BioPhorum MTP Testing Plugfest

BioPhorum MTP Testing Plugfest
BioPhorum MTP Testing Plugfest

I was an observer at the recent BioPhorum MTP (Module Type Package) standard Plugfest days, where users and vendors collaborated moving towards the goal of achieving plug-and-play equipment interoperability for the biopharmaceutical and other industries. The user and vendor participants in the PlugFest are highly professional and focused on positive outcomes, and their progress was farther along than I had originally thought.

I was impressed with the progress and success of the remote testing approach required by the realities of the pandemic. This approach for the early stages of plugfests for other industrial technologies has a great deal of merit to save time and money.

When I observed the three different days of the PlugFest, I was also impressed by the process and BioPhorum PP05 facilitator Julian Goy’s skills and experience. My assessment is based on my training and experience as a Value Engineer and trained as a creative problem-solving group facilitator at the Creative Education Foundation, University of Buffalo. A group facilitator’s job involves managing the creative and problem-solving process of a group to improve how it operates and resolve issues, increasing the group’s effectiveness.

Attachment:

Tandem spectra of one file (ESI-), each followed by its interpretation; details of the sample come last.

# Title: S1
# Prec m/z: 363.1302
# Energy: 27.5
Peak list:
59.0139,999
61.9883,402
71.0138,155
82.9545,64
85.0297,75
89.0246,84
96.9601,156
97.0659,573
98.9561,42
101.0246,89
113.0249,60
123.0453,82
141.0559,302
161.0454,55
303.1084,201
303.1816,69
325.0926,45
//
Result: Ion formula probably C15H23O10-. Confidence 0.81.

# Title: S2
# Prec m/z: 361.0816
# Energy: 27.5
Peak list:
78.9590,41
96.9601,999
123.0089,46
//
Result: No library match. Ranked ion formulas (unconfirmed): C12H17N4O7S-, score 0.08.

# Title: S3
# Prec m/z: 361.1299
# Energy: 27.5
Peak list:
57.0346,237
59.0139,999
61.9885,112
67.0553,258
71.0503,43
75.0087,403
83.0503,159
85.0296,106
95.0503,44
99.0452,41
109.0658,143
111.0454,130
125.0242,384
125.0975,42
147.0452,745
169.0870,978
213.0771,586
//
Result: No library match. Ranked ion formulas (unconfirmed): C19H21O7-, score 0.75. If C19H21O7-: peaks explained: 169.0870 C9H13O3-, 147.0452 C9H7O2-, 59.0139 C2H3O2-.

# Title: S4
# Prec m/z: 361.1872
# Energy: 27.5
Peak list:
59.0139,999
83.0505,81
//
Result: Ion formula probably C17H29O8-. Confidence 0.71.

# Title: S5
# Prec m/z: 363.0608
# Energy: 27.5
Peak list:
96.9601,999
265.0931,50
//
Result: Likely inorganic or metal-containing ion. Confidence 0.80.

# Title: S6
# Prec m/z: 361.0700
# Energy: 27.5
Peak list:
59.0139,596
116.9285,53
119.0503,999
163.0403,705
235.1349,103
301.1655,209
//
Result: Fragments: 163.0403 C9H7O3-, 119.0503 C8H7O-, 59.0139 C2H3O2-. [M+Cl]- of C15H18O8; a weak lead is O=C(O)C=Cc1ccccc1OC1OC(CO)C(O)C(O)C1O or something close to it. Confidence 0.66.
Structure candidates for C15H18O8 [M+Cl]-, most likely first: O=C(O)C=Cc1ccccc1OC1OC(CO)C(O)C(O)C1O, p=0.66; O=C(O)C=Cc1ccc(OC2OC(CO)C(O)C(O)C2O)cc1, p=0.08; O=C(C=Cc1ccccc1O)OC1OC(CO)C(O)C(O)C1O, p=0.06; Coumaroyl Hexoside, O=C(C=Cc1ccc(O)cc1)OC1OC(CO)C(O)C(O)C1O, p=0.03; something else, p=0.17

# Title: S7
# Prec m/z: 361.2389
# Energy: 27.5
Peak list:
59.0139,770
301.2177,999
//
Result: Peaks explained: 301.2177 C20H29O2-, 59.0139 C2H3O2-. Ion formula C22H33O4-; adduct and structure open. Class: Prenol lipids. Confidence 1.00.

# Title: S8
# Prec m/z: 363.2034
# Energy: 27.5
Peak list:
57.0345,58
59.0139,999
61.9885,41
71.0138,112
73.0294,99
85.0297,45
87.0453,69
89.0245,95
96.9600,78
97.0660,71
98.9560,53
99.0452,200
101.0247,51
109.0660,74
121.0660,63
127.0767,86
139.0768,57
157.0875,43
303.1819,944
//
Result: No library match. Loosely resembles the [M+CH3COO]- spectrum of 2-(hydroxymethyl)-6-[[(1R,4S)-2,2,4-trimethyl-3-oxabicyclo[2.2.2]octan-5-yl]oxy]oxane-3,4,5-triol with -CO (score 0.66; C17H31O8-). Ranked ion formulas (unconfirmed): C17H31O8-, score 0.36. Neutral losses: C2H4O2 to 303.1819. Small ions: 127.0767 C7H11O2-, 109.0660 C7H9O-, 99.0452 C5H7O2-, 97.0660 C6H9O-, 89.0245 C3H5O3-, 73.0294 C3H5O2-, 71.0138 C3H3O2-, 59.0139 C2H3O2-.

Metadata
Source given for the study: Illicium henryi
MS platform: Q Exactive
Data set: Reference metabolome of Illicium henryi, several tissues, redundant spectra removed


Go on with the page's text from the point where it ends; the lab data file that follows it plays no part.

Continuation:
The BioPhorum vision

The BioPhorum’s vision is to develop the guidelines for Module Type Package (MTP) files to be used with modular equipment commonly found in biopharmaceutical processing. to achieve plug n’ play dramatically reducing engineering labor, lowering project execution time, and increasing quality. At the heart of Plug and Play is the VDI/VDE/NAMUR 2658 standard that defines the Module Type Package (MTP).  The objective of BioPhorum’s plug-and-play concept is to effortlessly integrate intelligent unit operations in the S88 procedural batch engine of the overlying supervisory automation system of a Good Manufacturing Practice (GMP) compliant facility.

The “Module Type Package” (MTP) focuses on creating standardized non-proprietary descriptions of modules for process automation.  MTP advancing the concepts of ISA88 and ISA95 into an open vendor independent  plug-and-produce models that include attributes including alarm management, safety & security, process control, HMI and maintenance diagnostics. OPC UA is used as the way to communicate Module Type Package (MTP) data between systems.